As a millennial, we get put into a lot of buckets – overachieving, whiny, impatient, entitled – but there are countless articles describing the power that millennials have in the workforce. “The workforce is changing!” “Less time and loyalty to firms!”
While town criers have a busy job shouting this news from the rooftops, the rest of us are behind a desk living this reality. It’s become apparent that everyone – from the employee to the employer – is trying to balance a cohesive culture with a bottom-line approach. As a female, there are more hoops to jump through – from being expected to take notes and clean up around the office to the constant bitchy/walkover personality issue, it adds another layer to our onion of fun.
The first time I was really placed into a full-time employment entry-level position (I had been a working student up until that point), I was on a team of five other women. We were all fresh out of college, wondering what impact we’d make in Corporate America, reading the passive aggressive email chains and answering the frontline phone lines. We came from the same sort of background – a liberal arts education, graduated with some sort of cum laude, and moved to the outskirts of DC to start a life. Though our details are different, the story is the same. Opportunity walks through the doors of each and every company every day, and it’s up to the company culture and management to adequately handle that opportunity.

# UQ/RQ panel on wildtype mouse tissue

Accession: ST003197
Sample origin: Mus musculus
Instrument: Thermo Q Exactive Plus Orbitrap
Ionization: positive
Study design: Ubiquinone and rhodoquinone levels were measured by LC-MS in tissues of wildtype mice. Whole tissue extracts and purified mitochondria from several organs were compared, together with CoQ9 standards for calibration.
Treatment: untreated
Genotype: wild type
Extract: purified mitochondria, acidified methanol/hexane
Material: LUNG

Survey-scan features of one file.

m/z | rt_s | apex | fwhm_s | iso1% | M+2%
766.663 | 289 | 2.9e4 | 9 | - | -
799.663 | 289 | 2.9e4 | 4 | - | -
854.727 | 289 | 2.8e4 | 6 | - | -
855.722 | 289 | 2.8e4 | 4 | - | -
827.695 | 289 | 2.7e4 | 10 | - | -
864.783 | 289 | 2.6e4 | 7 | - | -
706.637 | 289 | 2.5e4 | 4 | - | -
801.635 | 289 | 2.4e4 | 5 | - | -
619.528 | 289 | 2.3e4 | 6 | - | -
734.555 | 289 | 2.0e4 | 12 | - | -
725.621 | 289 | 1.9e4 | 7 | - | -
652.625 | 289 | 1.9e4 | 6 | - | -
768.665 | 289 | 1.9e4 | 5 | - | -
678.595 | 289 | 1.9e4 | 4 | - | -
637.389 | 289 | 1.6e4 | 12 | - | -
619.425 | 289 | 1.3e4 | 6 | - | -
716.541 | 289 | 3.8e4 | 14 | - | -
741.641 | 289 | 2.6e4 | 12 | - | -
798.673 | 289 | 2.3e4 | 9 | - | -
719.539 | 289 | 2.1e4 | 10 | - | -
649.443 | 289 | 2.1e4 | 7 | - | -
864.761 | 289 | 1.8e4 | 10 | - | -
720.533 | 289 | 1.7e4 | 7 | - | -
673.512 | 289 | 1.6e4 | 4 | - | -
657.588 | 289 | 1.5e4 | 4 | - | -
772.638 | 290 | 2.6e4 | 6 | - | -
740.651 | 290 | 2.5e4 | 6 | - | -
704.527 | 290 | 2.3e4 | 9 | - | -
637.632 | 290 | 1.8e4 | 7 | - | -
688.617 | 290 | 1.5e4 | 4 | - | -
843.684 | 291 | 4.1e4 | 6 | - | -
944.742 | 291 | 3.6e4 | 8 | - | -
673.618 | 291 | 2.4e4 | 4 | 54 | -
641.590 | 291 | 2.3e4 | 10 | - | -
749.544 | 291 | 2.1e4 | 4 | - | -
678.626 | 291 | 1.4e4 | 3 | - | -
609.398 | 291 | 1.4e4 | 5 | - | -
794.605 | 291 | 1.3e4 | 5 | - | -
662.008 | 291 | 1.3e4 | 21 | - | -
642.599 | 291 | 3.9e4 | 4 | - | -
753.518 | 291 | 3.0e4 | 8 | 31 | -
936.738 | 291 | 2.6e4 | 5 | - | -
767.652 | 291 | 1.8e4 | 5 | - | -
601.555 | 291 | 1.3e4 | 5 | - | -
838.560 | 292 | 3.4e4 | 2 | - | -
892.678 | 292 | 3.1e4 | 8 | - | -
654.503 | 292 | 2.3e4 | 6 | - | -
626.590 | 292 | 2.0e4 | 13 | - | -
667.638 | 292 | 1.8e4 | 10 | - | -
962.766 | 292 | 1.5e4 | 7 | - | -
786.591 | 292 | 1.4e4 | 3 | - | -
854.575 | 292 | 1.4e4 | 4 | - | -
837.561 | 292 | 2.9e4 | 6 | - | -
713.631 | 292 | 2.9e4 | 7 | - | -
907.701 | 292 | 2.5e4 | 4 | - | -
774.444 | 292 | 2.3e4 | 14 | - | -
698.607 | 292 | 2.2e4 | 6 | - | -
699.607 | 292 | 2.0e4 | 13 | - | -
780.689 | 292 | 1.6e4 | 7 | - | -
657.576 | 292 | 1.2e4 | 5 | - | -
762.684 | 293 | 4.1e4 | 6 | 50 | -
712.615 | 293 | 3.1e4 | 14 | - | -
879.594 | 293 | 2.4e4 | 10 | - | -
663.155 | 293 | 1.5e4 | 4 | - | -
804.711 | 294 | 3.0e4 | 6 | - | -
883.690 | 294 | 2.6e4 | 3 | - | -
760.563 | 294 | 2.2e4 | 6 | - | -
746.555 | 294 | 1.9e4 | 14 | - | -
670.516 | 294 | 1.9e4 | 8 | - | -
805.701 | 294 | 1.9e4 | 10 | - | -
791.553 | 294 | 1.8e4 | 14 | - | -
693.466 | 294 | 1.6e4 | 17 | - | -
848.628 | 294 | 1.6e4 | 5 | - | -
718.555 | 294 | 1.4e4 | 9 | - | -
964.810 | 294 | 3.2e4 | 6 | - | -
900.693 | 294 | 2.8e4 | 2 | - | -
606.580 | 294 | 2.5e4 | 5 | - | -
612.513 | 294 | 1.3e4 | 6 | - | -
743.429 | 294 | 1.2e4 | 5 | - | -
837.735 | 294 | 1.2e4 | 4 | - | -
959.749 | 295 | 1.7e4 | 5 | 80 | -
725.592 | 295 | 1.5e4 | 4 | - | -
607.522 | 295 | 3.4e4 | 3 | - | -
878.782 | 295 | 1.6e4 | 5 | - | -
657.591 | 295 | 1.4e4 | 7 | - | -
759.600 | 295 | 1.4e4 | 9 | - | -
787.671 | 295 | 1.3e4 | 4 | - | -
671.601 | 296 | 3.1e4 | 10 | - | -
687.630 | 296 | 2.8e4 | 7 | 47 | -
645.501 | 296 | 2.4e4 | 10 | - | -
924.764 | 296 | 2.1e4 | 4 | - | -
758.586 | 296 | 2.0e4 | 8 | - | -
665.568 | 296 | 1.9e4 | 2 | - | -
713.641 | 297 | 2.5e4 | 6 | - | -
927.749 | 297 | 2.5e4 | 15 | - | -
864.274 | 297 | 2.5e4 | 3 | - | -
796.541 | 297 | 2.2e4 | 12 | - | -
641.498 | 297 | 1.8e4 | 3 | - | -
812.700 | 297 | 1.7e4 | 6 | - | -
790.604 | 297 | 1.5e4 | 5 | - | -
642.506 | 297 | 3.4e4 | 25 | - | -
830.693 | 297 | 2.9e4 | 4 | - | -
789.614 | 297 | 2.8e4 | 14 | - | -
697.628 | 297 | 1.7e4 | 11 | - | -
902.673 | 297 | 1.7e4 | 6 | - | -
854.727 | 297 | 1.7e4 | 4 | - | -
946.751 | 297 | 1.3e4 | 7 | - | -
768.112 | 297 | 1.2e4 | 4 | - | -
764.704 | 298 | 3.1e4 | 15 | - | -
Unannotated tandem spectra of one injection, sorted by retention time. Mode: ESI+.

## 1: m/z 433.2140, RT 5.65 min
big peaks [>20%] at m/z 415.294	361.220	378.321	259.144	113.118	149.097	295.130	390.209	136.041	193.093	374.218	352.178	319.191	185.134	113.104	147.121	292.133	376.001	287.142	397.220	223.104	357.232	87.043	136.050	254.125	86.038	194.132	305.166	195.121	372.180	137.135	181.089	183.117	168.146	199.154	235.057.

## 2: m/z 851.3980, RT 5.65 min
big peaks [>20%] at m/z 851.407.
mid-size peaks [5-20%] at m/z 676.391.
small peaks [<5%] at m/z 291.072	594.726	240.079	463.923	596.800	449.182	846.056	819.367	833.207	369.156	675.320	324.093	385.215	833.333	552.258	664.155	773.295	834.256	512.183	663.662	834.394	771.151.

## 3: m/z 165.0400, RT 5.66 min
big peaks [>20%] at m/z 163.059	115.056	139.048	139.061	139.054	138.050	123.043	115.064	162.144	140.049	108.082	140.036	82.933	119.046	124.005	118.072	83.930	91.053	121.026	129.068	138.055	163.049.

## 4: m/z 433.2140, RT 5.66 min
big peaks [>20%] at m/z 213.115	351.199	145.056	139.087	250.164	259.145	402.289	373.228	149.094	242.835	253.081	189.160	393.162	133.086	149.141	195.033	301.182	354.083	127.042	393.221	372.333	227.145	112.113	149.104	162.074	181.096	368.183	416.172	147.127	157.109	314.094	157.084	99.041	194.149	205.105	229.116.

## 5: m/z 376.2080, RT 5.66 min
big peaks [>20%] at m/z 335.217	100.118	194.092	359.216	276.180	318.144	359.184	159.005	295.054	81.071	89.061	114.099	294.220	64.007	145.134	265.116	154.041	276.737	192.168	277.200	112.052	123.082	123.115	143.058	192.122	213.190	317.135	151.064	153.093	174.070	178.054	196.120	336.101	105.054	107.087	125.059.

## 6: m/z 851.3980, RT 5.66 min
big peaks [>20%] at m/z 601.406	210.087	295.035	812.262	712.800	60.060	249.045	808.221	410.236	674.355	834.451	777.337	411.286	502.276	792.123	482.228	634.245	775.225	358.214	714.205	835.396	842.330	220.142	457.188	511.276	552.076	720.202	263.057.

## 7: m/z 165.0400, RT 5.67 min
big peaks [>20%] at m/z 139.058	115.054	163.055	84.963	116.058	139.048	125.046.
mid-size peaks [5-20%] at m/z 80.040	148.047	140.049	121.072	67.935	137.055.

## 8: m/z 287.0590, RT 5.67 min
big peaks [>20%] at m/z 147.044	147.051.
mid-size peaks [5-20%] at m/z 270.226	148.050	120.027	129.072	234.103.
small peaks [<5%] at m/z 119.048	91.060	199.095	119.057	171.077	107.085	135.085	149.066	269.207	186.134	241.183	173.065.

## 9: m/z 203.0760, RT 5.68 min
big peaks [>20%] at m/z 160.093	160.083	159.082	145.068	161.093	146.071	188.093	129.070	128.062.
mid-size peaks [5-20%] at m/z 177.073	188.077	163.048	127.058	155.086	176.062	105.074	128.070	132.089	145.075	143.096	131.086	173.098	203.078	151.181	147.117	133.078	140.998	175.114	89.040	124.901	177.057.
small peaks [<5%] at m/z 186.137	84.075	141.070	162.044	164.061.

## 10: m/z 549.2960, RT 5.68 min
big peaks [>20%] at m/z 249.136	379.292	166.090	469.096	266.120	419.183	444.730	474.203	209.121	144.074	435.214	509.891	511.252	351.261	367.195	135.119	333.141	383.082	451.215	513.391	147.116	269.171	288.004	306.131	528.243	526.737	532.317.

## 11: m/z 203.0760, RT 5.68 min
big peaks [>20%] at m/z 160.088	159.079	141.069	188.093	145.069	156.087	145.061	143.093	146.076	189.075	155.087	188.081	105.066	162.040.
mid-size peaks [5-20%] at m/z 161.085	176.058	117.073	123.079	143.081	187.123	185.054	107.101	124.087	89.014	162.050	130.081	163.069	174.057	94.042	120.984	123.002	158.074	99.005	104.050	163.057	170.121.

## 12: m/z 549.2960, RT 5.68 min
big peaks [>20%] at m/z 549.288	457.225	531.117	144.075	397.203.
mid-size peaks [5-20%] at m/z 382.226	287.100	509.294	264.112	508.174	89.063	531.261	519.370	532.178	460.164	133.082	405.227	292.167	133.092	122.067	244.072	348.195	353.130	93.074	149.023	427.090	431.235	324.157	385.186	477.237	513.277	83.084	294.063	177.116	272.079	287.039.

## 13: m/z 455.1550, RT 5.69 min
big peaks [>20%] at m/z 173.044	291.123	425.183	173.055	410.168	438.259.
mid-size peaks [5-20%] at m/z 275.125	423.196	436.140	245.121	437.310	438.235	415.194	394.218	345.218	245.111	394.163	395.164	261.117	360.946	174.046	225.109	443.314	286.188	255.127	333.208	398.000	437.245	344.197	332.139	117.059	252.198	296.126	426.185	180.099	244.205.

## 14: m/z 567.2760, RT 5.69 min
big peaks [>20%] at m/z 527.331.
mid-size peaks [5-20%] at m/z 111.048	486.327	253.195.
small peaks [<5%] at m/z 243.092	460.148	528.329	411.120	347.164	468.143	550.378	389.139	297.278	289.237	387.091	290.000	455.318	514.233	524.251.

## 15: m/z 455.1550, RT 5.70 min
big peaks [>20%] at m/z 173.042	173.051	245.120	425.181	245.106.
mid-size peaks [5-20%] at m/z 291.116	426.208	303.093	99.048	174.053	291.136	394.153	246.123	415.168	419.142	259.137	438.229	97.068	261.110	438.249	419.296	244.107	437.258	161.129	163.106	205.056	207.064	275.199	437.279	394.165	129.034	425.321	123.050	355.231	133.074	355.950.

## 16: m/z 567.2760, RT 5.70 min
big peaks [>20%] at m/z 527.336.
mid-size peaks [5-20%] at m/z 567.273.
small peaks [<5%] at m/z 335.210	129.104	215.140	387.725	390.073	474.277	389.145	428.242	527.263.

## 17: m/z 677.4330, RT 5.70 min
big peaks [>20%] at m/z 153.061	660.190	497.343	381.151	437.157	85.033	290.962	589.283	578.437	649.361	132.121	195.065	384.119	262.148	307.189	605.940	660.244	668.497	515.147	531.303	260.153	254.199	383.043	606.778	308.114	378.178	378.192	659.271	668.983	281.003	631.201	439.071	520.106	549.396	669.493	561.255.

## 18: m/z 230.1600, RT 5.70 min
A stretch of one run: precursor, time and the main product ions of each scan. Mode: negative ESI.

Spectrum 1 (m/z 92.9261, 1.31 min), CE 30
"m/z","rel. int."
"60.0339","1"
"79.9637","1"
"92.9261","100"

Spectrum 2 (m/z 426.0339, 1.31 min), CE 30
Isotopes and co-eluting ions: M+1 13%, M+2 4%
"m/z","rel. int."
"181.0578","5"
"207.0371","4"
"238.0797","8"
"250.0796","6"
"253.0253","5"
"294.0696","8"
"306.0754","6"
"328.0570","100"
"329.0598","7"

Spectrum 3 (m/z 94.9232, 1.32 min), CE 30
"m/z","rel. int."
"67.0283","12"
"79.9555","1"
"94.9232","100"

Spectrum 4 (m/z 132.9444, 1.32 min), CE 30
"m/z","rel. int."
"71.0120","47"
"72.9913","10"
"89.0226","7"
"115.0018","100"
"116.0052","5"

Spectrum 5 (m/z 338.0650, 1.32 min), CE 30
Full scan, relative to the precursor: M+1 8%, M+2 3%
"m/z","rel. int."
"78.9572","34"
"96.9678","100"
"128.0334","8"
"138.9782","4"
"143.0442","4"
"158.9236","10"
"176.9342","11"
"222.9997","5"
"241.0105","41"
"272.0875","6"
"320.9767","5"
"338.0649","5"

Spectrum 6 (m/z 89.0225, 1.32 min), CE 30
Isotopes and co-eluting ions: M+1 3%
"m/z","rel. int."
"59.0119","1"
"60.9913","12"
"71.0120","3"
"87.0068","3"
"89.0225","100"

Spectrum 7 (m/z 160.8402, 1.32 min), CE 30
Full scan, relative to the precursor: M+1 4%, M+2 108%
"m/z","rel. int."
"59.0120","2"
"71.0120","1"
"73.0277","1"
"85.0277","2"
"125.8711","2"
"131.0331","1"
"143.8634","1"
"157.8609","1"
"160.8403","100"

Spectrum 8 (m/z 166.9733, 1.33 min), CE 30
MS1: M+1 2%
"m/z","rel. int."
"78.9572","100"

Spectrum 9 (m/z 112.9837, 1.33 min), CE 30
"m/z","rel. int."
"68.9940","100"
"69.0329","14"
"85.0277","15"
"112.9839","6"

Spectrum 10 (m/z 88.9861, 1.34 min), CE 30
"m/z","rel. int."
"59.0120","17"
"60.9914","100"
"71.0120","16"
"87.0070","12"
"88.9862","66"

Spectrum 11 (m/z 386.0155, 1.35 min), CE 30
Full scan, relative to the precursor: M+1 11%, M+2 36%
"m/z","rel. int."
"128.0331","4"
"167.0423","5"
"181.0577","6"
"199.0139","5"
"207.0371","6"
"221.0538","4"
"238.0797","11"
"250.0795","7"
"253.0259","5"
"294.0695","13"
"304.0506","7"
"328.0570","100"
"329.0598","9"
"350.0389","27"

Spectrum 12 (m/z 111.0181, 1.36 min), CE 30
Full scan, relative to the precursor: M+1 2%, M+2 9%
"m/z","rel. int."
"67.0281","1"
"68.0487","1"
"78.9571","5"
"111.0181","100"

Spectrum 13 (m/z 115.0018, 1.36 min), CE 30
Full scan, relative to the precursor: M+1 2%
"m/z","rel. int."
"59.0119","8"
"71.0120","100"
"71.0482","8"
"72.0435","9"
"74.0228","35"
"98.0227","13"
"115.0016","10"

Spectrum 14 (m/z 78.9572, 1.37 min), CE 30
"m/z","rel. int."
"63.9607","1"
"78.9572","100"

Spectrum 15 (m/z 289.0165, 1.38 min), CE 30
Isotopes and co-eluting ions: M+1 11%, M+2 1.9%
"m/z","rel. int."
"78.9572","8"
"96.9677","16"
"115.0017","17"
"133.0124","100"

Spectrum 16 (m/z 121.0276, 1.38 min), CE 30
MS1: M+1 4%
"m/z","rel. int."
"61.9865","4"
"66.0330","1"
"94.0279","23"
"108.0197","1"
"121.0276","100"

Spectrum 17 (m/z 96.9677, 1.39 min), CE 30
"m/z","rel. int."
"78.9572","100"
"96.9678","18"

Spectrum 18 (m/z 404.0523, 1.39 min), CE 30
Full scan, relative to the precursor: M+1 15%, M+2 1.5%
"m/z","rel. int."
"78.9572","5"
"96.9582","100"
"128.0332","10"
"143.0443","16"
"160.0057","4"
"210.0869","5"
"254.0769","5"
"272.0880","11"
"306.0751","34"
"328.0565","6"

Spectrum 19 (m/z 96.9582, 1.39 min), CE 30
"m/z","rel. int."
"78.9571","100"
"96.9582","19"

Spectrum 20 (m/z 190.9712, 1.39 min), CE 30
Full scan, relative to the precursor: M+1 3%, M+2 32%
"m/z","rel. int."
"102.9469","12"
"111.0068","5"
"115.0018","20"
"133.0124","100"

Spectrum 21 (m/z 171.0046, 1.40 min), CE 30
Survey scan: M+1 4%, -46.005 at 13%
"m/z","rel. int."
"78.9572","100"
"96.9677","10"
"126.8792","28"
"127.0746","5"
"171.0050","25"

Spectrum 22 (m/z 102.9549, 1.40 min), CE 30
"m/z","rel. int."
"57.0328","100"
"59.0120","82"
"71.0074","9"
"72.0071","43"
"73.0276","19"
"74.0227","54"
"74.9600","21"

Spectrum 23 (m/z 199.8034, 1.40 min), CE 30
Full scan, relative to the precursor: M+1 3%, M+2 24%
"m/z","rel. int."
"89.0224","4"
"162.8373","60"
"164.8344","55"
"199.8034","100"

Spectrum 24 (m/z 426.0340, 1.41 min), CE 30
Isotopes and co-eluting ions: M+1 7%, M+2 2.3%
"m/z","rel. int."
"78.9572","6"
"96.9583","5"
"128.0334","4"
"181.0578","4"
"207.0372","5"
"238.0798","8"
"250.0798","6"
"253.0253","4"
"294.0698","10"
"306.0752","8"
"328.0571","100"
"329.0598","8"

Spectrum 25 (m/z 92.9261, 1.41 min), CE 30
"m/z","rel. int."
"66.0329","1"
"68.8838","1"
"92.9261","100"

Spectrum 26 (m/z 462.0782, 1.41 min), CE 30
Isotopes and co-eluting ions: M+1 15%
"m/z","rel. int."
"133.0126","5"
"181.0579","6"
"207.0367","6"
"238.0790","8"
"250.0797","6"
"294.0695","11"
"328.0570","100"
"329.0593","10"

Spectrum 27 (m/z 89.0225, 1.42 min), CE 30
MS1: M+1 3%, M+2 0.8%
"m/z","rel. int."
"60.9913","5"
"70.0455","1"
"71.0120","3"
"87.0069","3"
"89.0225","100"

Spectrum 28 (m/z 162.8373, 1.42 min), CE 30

Fast forward three years later, we’ve all moved on from that division, from that office, and in most cases, from that company. Our opportunity left because it wasn’t adequately managed. What was the one thing that could’ve kept us all within that division, at least a little longer?
When I say pure mentorship, I’m not talking about the formalized, scripted program with paperwork that goes to direct supervisors and HR. I’m not talking about check-ins or tag-ups. I’m talking about a genuine support system from a company veteran that takes opportunity under their wing and uses coffee breaks, after-work drinks, email, phone calls, or any of the other numerous communication vehicles to provide support and guidance through a usually tumultuous time.
Broadly speaking, as a student, I never learned how to build and keep a network in college. I never learned how to follow up on an issue without nagging and bothering that person. It wasn’t until I became a desk jockey that I learned these nuances – and it would’ve been nice to have someone transparently and completely on my side during that time.
I’ve found that this experience is worst with women than men – whether we read into communicative nuances and tones more, whether we tend to be more indirect while writing or speaking, or whether our superiors feel the need to micromanage us and Mother Hen us – we need more help. We need more guidance. We need more trust. In this dog-eat-dog world that the town criers scream of, we need a reason to stay at a place of employment longer than 6 months, aside from “I can pay bills” … and that reason is already employed with the company.
Of course, it needs to be a win for whomever decides to take a risk with the New Person and provide an informal mentor. They need to have buy-in to carve time out of their day, and provide guidance – not do the job for the New Person.
To really dig deep and create a culture that’s cohesive in an organization, trust, confidence, and guidance really go a long way.
Do you have a mentorship program in your organization? Have you found that informal mentorships are better than formal mentorships?